A Story About Cancer (With a Happy Ending) is a short YA story by India Desjardians, illustrated by Marianne Ferrer, and translated from the original French by Solange Duellet. The 96-page book follows an unnamed 15-year-old as she makes her way through the hospital on the way to find out how much time she has left to live. As she walks, she reminisces about the previous five years since her leukemia diagnosis.
The girl thinks about her treatment, the way others treat her because of it, and the guilt she feels toward her sister for taking up so much of their parents’ time. But the things that really resonated with me, were the mundane things, how she’ll never know how a TV show ends and how she’ll miss the taste of cookies and her grandpa’s lasagne. These are the things that made the book feel tragically real and emotionally raw. I read the whole book in one sitting but had to take far longer to decompress afterward than it took to read.
What makes A Story About Cancer (With a Happy Ending) particularly remarkable is how immediately you connect to the main character and the small cast of supporting figures. There’s Annie, the nurse who tries to provide happiness and a kindly ear, Maxine – the best friend of our protagonist who has also been struggling with leukemia treatments of her own, Victor the boyfriend, and the protagonist’s family, mum, dad, and sister. Even though they are only ever on the periphery of the story and are given almost no background at all, they feel intensely present.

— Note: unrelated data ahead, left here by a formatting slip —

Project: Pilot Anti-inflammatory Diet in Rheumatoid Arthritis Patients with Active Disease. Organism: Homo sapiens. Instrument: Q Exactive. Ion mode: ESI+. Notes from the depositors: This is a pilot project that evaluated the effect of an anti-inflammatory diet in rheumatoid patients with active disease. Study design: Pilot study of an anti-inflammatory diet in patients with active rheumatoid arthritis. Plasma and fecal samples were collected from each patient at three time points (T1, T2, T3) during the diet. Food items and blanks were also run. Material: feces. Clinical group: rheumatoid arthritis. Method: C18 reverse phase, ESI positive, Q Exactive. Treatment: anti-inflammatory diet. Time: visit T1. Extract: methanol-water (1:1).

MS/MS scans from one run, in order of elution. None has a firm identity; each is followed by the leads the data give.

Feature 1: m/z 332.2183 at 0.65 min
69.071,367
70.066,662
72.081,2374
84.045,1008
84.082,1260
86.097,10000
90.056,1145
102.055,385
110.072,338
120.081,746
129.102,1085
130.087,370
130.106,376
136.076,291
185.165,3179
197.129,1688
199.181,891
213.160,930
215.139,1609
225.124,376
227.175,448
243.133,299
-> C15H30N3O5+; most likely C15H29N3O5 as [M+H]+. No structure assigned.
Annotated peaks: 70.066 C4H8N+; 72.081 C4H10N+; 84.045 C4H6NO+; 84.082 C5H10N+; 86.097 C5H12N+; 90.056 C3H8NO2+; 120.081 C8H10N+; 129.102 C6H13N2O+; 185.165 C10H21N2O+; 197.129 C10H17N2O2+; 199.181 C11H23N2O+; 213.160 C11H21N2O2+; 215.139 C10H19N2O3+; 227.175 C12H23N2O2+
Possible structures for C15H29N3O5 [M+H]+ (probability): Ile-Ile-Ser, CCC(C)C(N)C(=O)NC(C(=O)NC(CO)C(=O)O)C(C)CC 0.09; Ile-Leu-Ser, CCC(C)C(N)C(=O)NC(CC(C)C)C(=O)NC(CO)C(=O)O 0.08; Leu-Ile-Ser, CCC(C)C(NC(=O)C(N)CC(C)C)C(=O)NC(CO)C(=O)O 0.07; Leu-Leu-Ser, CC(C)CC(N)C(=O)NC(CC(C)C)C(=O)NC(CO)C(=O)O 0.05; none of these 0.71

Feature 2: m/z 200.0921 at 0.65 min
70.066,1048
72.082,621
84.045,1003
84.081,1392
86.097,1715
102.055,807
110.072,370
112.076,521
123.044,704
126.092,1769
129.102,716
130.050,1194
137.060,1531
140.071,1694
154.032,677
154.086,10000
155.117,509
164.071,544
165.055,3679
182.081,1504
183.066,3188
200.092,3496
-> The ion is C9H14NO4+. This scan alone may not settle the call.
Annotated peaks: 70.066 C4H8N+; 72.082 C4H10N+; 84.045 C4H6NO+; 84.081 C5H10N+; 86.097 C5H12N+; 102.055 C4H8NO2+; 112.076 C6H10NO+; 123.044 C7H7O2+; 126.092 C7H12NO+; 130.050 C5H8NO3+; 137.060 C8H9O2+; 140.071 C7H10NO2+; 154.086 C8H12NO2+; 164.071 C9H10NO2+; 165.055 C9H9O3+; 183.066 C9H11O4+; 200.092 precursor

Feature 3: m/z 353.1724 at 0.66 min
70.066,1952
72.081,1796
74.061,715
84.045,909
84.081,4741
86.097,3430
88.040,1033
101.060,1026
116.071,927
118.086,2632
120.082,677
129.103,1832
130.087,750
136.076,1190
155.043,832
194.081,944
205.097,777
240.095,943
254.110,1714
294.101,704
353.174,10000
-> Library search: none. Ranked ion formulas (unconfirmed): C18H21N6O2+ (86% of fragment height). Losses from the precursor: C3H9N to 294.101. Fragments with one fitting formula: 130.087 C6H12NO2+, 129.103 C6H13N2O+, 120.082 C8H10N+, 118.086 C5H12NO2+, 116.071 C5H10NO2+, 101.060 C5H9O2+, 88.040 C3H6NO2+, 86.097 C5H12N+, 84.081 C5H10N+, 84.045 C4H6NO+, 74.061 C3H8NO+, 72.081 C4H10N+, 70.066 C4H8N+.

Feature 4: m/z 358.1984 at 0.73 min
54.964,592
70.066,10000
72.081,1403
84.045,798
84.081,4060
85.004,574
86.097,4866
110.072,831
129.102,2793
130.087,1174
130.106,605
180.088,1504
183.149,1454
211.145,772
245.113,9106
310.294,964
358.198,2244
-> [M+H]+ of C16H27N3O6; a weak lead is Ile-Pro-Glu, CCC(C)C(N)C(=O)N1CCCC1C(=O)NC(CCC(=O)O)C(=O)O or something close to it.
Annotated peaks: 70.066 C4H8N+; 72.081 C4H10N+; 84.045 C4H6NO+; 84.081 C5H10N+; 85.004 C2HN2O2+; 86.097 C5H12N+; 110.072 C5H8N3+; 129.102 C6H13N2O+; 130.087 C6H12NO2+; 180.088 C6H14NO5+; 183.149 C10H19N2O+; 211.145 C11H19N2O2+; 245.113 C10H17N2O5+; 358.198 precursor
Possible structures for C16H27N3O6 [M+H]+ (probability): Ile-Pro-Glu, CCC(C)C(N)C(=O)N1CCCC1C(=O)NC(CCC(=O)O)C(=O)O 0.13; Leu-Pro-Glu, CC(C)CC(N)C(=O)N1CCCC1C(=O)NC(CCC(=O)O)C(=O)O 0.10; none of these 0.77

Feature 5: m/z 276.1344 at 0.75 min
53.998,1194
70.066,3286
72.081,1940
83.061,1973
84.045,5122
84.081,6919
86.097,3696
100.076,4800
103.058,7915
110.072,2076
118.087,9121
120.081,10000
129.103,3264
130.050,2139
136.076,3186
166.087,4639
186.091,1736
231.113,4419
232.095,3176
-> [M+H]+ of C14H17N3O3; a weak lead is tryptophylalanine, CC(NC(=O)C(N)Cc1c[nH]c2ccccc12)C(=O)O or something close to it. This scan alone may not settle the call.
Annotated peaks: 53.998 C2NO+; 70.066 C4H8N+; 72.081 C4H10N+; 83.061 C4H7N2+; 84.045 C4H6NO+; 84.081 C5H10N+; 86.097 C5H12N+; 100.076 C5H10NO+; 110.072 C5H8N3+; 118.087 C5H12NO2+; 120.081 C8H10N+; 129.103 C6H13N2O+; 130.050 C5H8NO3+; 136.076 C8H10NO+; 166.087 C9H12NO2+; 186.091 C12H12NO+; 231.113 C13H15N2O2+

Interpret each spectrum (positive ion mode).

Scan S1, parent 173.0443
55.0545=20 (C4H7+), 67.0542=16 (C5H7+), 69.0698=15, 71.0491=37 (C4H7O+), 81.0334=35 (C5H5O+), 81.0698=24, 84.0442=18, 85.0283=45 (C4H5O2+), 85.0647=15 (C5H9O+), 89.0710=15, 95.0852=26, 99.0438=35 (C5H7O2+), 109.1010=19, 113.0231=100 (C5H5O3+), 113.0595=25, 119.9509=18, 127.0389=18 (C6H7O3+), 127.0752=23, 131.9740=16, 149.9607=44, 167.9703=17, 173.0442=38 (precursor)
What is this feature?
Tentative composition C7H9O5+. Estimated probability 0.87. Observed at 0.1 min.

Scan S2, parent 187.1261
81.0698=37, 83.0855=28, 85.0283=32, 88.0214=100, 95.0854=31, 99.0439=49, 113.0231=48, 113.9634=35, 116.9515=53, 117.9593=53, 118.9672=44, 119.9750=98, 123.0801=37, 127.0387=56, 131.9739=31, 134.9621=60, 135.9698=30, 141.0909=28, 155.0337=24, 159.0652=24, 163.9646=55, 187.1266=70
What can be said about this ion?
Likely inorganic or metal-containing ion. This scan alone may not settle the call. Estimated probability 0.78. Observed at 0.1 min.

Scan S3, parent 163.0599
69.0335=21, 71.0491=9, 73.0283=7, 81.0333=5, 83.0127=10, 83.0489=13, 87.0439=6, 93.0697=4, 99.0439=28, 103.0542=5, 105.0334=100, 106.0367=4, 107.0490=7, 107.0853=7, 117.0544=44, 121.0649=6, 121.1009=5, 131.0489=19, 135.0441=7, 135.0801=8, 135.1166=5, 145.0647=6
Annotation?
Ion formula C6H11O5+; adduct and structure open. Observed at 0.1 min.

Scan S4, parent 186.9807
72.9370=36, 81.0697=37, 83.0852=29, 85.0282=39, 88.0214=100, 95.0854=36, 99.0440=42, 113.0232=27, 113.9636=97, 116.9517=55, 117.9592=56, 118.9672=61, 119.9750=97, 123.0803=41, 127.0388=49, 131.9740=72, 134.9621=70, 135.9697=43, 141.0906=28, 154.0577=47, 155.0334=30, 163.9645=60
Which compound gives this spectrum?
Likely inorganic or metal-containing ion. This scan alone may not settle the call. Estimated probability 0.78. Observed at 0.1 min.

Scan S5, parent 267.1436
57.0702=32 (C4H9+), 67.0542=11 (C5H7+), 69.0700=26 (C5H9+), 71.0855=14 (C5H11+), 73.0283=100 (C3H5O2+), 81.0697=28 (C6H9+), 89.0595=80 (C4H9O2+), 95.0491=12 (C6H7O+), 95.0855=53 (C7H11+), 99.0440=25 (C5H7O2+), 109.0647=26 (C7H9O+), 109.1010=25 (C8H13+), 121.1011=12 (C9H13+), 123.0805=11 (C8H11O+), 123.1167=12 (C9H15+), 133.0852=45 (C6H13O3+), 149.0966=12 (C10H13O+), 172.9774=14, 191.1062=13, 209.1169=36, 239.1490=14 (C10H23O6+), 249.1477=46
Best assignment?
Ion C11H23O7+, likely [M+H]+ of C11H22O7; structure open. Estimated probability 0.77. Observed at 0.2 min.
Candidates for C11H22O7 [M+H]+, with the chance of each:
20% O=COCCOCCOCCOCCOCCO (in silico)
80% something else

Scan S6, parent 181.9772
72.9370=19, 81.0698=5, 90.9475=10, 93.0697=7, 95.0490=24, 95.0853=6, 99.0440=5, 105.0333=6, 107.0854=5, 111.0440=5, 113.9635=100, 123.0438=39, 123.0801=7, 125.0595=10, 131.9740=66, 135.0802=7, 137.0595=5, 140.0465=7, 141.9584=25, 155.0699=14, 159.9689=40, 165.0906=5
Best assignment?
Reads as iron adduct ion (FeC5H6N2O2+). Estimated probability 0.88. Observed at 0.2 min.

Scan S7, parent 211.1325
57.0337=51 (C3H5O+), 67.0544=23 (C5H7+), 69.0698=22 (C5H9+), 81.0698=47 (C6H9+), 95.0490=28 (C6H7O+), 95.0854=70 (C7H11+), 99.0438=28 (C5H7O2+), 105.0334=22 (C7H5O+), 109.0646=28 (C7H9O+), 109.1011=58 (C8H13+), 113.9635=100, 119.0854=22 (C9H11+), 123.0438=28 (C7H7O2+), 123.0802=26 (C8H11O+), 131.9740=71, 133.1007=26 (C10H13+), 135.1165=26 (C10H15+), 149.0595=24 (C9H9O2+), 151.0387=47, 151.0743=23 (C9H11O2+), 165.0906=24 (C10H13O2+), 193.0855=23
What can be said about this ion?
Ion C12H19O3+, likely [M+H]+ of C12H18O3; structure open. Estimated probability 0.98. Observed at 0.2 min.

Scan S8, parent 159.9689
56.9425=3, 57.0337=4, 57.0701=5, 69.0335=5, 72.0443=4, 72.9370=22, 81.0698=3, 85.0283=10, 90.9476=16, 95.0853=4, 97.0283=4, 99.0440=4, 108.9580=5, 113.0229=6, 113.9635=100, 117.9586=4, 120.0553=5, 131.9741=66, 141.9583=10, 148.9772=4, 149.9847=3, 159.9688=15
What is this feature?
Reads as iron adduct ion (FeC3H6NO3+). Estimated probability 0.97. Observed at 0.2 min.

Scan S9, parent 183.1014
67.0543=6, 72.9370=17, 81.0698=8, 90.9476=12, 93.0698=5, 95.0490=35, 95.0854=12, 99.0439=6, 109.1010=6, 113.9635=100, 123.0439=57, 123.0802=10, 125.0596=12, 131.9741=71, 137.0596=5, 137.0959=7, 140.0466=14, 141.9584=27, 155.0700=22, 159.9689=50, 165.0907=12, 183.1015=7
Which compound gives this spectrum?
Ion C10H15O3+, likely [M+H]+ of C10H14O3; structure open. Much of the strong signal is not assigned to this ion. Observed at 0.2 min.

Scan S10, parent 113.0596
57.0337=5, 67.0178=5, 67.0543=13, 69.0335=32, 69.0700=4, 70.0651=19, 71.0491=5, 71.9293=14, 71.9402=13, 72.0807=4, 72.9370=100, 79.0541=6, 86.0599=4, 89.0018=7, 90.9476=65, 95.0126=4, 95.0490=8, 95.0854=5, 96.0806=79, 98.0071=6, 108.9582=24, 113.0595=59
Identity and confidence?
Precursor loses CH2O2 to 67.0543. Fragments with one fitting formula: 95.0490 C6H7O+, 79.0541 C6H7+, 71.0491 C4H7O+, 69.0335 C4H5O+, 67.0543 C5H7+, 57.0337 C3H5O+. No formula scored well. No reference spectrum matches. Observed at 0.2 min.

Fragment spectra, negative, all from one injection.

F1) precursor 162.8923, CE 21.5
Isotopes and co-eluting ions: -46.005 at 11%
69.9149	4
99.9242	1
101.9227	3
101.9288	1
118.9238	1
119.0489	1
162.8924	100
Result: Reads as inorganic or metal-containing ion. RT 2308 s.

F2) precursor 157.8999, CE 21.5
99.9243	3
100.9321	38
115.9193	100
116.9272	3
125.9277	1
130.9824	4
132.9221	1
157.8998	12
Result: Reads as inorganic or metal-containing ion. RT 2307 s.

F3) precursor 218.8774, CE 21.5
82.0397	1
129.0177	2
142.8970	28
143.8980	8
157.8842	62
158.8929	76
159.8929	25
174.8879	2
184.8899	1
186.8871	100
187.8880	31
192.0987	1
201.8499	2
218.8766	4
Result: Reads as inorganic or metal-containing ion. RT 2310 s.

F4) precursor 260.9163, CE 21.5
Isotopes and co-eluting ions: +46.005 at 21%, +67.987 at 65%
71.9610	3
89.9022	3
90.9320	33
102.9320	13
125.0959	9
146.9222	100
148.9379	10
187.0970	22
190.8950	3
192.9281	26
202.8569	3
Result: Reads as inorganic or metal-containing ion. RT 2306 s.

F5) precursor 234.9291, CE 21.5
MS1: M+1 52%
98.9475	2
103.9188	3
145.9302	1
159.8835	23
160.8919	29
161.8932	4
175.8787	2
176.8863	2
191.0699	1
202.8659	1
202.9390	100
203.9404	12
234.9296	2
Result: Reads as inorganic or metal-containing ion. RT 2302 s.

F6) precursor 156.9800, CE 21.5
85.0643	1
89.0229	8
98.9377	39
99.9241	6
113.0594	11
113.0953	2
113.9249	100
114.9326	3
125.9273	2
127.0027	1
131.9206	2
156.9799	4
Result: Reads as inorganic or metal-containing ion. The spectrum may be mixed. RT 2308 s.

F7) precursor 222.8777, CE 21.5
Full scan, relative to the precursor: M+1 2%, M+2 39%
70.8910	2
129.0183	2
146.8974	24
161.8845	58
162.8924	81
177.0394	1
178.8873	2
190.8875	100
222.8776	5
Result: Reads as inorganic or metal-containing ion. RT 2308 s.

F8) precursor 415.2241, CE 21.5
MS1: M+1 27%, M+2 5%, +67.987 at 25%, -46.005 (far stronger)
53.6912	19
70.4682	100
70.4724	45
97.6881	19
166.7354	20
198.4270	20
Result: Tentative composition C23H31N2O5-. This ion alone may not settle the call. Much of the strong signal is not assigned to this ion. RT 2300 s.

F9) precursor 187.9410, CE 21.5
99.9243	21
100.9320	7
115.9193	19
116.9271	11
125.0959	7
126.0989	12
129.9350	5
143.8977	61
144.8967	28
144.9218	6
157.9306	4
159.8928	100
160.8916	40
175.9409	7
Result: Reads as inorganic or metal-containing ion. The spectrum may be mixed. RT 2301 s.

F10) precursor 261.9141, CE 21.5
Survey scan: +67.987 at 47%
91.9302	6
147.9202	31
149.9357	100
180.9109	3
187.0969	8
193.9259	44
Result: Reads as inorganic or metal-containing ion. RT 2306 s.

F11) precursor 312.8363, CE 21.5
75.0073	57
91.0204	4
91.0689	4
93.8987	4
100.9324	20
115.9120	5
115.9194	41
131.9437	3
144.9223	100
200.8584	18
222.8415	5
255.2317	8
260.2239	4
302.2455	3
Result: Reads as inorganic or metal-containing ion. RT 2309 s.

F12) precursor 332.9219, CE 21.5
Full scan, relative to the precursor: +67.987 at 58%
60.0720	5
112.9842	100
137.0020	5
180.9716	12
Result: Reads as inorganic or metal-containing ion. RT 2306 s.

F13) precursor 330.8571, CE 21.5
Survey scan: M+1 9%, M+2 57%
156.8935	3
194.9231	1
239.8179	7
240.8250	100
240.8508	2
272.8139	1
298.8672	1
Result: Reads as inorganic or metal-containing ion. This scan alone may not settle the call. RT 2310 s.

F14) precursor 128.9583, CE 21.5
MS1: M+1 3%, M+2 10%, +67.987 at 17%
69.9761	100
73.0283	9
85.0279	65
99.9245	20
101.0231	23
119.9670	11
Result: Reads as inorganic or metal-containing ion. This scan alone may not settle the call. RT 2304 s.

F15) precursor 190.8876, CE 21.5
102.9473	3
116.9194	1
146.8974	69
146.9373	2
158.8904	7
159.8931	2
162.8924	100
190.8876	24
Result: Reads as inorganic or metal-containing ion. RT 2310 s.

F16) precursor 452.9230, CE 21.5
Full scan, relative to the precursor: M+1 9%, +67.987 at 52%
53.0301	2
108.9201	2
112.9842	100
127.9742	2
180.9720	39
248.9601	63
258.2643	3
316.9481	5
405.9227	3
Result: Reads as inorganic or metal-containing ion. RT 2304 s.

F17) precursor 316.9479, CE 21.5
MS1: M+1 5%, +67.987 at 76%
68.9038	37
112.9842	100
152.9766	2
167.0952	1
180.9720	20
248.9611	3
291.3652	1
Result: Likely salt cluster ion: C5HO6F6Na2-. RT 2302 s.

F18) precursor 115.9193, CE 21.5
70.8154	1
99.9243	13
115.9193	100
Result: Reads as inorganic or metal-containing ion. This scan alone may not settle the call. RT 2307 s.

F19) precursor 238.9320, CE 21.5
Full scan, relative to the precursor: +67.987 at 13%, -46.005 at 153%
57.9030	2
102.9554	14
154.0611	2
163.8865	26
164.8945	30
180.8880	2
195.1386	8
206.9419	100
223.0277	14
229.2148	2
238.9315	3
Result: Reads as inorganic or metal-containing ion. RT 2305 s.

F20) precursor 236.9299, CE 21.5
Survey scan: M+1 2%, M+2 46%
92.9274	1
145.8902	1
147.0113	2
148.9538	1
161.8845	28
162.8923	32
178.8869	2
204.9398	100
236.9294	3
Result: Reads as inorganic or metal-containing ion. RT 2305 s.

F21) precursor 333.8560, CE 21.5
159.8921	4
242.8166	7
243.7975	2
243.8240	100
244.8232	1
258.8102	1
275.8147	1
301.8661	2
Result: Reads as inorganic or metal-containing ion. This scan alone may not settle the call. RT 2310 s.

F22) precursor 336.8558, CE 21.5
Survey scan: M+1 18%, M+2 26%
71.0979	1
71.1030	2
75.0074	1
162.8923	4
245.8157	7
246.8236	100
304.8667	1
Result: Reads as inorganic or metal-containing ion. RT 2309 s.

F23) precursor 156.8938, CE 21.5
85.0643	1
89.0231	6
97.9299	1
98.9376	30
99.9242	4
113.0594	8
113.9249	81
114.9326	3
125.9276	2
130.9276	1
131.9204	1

While this story is told in the first person from the perspective of the teenage girl at its heart, we catch glimpses into how the diagnosis and treatment have affected everyone else’s lives too. I was particularly affected by a scene between the protagonist and her mother when the mother finally came to understand why her daughter didn’t like being told how strong she was. Another moment that touched me showed the girl coming to understand why her father insisted on cracking jokes all the time. It took me a long time to turn the pages after reading these pages.
I’ll admit that the artwork in this book wasn’t really my style, however, I felt it worked well for the story and there were moments where it really spoke to me. As the girl and her parents wait to hear her prognosis on a sterile, plastic, hospital bench, they seem to shrink away into their own personal darkness on the page in front of you. It is profound, and moving, and all too familiar for anyone who has waited on similar phone calls.
Despite its happy ending, A Story About Cancer (With a Happy Ending) is not the easiest book to read yet I believe it will bring hope to some people going through similar events, and understanding to those who, fortunately for them, have never had these experiences. For those reasons, I would recommend A Story About Cancer (With a Happy Ending) to anyone who knows someone dealing with a life-threatening diagnosis.
GeekMom received this item for review purposes.